Sunday, January 18, 2009

Getting Things Done

This is not a book, it is a religion, and I am a convert. I found it to be different from other time management books, because of its unusual philosophy. Instead of starting with the system, it starts with the goal: to make you feel relaxed and powerful. Everything in the book is about that, really. The book is about creating simple systems of time and task management that keep you from worrying, so that when you want to work, you can work with a "mind like water" and that when you want to rest, you can also do that peacefully. And the systems really work, if you are willing to make the sacrifices they entail. You need to spend about three full days to get started, change certain little daily habits (jot down every "Oh! I have to remember to..." thought, etc.) and then (the hard part) you need to commit two hours every week to reviewing and maintaining your task/project management system.

Every once in a while, I read a book that dramatically changes my life. The last one was Design Your Self, which set me on the road to an organized life. Getting Things Done finishes the job that book started. I've been following the systems for about a month, and the differences have been dramatic for me -- I used to spend a good part of every day overwhelmed -- scared to death that I had forgotten something important. But not anymore -- everything is handled, in neat little containers, and my hundreds of projects are just little tiny tasks that I can do whenever I feel like doing them, with a clear, worry-free mind.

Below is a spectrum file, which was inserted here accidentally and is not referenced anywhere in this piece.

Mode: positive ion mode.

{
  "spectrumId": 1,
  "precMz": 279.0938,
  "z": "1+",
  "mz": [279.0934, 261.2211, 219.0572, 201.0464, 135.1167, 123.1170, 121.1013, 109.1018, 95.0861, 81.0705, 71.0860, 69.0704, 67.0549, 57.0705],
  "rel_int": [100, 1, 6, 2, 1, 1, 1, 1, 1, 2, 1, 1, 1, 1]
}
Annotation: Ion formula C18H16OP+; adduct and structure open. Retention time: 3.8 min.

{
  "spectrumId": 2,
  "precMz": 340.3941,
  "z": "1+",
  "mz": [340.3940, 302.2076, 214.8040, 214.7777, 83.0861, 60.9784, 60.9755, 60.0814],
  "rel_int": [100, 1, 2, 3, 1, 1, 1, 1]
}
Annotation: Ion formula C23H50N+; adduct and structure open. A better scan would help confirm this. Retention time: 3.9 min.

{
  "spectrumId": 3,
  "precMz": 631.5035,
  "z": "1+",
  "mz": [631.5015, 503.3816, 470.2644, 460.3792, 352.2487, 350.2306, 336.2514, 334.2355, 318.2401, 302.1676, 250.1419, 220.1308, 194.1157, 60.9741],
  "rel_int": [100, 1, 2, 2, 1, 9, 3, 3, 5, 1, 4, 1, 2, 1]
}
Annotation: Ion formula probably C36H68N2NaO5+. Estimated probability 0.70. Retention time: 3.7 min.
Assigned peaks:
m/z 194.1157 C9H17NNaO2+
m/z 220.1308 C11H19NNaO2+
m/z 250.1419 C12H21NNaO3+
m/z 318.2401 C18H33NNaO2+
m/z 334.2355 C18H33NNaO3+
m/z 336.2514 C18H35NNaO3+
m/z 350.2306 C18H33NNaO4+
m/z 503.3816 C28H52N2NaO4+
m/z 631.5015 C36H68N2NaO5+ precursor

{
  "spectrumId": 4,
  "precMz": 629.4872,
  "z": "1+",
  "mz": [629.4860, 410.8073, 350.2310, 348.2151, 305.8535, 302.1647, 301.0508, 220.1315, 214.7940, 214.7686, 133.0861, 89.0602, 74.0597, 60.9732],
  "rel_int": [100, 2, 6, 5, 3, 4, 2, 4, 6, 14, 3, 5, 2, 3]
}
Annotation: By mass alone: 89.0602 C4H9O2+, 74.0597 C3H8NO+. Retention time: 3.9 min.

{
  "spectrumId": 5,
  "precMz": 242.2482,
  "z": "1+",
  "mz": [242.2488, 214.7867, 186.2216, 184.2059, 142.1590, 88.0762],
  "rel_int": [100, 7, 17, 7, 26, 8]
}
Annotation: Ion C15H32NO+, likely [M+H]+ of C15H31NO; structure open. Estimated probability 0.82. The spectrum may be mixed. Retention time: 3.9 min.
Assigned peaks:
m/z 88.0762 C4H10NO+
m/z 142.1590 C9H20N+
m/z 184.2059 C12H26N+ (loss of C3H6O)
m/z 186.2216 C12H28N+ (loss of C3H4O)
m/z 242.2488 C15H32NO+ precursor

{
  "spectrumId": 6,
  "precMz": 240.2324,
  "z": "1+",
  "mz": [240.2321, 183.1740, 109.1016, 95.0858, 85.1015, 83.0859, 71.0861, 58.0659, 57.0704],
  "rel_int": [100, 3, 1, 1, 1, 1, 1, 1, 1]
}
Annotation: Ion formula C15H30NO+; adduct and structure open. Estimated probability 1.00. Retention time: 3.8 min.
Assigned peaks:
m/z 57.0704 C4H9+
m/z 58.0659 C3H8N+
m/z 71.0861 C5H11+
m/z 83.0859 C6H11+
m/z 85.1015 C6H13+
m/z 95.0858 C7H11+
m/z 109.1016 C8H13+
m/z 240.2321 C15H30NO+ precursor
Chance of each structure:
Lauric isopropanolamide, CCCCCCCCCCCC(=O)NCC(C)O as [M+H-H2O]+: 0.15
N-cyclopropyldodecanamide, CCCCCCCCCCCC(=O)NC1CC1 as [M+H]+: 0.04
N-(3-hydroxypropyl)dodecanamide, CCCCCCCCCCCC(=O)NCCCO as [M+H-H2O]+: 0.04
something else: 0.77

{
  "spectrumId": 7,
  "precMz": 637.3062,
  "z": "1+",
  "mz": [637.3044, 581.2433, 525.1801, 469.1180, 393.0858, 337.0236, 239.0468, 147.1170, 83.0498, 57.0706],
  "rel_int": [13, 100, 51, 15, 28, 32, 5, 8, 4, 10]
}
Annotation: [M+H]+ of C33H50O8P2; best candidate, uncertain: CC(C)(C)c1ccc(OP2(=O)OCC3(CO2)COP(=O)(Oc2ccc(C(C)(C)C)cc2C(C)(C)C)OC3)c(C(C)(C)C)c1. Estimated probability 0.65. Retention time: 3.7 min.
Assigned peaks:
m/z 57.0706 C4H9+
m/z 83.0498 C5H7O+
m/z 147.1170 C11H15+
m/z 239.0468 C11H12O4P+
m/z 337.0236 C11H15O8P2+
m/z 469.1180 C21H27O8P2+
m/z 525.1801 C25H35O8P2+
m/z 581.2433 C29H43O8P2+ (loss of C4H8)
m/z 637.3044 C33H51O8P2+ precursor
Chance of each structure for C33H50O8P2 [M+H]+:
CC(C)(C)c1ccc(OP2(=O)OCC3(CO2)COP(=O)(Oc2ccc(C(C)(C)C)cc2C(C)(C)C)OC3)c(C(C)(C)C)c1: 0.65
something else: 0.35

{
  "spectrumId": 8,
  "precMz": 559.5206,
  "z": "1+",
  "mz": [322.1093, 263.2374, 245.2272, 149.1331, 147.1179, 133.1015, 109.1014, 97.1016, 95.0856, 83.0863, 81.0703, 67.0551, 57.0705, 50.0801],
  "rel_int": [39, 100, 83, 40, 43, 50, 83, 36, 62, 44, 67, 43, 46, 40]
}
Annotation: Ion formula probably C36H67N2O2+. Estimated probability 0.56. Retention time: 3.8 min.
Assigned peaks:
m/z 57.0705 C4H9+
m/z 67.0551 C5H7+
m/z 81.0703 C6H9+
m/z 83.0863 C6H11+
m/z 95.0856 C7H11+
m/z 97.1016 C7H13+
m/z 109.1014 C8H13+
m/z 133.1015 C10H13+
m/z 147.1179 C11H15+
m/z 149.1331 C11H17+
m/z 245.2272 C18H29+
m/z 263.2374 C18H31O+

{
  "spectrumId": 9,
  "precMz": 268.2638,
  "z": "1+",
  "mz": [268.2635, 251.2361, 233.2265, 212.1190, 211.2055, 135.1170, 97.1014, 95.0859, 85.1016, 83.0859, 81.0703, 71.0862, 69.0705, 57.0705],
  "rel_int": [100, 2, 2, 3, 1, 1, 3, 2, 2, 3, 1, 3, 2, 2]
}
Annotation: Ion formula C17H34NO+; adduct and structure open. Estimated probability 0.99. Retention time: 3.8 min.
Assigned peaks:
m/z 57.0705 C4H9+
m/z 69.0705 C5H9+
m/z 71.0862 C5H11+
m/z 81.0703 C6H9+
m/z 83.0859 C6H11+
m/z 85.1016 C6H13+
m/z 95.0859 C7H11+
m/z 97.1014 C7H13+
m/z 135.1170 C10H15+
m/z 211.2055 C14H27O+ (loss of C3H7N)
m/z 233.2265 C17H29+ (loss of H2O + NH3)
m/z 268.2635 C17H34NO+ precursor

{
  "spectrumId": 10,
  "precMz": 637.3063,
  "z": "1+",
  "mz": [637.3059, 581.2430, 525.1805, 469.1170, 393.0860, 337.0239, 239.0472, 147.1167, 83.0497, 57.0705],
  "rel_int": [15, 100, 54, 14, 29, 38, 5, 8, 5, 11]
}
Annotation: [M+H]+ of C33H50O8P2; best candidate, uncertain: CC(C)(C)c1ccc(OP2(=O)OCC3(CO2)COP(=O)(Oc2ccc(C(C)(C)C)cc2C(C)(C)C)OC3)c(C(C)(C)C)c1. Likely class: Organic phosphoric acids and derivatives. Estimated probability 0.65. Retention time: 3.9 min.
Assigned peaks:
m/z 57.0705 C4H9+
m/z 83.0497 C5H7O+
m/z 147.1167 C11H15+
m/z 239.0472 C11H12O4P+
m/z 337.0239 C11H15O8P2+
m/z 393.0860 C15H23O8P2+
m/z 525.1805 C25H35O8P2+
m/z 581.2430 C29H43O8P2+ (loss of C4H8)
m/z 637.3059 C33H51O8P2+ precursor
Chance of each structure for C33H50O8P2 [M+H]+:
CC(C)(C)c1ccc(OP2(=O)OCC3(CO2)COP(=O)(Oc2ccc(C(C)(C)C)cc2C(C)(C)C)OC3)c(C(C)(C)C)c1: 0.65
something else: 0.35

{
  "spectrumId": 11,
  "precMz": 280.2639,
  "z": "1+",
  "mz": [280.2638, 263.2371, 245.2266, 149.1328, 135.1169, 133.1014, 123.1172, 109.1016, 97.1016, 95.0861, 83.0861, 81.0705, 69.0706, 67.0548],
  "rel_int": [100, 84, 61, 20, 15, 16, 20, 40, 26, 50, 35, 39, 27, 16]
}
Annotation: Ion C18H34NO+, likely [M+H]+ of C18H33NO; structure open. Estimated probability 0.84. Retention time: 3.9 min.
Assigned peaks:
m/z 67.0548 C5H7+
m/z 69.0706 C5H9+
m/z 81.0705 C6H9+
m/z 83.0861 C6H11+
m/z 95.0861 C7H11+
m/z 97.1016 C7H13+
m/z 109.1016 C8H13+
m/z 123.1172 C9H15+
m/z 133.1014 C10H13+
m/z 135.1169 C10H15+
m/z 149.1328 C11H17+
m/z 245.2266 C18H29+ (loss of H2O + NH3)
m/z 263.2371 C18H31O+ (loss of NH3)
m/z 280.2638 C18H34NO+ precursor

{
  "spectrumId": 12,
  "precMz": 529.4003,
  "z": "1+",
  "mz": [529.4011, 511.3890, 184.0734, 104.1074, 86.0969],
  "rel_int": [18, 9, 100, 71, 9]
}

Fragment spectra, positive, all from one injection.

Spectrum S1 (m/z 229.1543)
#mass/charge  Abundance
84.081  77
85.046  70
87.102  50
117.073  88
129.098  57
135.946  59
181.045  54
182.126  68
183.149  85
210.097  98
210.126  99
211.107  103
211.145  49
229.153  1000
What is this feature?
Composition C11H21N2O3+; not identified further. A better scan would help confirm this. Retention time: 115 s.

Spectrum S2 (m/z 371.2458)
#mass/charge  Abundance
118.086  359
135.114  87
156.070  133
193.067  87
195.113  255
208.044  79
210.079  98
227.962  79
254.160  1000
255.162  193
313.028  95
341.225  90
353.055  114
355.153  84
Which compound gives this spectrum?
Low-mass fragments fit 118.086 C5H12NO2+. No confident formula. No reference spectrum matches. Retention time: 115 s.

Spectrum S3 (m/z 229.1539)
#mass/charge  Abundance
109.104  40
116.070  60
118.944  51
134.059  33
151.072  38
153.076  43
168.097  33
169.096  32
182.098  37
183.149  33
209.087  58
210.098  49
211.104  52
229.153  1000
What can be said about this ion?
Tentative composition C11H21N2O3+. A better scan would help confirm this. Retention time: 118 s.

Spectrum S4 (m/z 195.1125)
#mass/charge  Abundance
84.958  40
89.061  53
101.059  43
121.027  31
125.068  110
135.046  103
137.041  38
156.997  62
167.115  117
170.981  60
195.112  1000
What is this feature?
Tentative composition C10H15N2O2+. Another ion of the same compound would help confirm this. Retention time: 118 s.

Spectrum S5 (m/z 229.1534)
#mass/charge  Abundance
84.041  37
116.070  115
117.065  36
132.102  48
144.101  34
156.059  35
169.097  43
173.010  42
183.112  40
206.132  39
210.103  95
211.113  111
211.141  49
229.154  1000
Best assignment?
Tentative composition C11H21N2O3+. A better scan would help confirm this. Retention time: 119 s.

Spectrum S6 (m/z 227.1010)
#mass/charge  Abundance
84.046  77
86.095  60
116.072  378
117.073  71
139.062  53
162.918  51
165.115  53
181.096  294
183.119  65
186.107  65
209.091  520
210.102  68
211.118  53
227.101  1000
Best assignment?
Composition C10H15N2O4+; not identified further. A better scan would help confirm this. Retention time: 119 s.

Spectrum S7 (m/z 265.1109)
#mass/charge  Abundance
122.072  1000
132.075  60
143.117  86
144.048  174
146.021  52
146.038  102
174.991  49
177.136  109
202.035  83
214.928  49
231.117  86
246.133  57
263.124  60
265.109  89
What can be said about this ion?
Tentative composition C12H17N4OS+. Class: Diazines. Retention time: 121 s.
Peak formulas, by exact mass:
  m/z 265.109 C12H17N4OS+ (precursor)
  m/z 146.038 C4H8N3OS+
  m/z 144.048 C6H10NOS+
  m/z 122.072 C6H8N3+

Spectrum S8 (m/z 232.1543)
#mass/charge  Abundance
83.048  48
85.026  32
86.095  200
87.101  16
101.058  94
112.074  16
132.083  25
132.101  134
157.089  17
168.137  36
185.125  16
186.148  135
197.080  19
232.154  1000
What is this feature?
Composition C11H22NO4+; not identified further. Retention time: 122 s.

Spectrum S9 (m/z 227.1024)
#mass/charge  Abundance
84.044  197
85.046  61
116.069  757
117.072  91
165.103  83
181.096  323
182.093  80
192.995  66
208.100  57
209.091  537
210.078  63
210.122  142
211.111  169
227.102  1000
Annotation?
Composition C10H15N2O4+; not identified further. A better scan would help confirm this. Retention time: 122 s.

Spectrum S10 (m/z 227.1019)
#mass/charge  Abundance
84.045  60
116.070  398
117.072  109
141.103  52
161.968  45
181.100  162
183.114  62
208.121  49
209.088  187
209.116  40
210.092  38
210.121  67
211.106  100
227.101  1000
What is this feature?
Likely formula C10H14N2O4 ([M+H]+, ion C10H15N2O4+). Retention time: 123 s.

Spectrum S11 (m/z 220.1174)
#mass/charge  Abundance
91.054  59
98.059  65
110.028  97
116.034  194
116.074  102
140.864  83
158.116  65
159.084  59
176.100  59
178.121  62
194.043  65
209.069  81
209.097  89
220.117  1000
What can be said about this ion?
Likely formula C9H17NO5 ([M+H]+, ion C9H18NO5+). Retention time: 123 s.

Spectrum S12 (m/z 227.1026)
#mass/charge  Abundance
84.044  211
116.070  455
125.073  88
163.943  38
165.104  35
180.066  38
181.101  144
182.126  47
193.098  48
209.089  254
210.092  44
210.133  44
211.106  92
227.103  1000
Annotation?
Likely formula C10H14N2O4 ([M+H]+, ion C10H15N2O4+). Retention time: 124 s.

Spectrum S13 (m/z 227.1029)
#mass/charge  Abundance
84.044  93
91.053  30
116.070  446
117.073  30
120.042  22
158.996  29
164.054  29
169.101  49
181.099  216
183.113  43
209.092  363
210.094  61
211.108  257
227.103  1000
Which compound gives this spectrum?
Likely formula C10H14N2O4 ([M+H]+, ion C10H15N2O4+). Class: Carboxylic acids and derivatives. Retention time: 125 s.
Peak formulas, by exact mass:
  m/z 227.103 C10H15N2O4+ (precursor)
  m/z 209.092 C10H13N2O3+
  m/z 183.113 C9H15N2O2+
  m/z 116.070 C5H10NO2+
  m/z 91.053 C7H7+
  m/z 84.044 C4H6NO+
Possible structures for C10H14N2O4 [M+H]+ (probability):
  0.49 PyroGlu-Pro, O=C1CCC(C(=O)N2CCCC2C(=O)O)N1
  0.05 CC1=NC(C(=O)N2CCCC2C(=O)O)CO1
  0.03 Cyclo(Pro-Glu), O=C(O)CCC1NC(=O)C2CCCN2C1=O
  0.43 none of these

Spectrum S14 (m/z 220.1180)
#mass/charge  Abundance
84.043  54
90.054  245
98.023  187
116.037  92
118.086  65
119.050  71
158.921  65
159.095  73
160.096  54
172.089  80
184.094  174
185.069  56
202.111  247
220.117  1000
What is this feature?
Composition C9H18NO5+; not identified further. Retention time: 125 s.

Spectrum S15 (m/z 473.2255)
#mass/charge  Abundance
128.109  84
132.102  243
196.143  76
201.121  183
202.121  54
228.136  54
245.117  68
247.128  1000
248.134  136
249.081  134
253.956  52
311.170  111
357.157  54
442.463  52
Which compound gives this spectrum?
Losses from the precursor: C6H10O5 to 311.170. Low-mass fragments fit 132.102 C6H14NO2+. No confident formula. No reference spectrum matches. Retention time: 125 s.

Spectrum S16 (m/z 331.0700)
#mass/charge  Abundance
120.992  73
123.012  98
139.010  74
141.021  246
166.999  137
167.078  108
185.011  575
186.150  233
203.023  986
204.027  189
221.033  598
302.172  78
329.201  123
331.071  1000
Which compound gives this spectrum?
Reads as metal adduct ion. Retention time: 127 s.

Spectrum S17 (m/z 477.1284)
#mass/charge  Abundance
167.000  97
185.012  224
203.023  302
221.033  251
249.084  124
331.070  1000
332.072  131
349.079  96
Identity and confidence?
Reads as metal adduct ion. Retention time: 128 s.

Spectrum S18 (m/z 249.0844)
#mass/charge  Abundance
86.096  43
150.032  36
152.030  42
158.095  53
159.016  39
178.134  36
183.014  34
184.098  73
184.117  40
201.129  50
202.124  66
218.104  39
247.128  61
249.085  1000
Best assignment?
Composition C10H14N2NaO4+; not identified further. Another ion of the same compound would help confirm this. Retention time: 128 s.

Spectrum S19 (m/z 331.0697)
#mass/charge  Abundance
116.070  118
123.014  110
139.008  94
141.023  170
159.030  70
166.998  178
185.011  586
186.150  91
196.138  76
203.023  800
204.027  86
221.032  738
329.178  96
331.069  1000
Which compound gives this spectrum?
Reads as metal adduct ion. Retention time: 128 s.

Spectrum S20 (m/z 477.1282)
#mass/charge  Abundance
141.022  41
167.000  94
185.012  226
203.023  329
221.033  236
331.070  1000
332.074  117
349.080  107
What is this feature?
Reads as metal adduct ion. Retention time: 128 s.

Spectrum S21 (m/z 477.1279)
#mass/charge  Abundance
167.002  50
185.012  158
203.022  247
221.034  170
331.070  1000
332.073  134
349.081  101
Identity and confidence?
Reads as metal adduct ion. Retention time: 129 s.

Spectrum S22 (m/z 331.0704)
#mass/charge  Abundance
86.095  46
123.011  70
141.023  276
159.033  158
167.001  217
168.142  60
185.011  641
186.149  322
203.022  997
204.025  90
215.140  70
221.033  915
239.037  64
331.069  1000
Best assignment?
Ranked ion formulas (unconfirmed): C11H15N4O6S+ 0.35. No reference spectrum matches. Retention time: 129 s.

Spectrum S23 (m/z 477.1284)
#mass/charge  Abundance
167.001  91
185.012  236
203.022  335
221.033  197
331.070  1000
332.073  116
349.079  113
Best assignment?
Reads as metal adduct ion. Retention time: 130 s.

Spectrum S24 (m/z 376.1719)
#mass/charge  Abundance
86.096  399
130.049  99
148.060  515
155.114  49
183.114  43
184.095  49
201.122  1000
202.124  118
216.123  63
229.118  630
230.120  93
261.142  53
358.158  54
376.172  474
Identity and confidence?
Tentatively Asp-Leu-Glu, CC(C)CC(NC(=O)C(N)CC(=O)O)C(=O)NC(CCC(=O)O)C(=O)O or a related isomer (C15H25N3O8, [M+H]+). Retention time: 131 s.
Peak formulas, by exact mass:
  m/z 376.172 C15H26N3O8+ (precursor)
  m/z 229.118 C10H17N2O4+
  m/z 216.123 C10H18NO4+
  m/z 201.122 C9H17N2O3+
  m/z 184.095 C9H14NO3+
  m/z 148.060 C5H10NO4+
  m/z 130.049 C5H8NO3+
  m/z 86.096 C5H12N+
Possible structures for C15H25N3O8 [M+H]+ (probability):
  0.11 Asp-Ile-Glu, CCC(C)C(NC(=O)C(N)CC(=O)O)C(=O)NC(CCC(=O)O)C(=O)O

Time will tell if I can keep it up!

1 comment:

  1. I like to keep it simple.

    For CAPTURING quick notes I use a metal Flip Note

    I process/organize them later. I can easily trash notes that I don't want to save.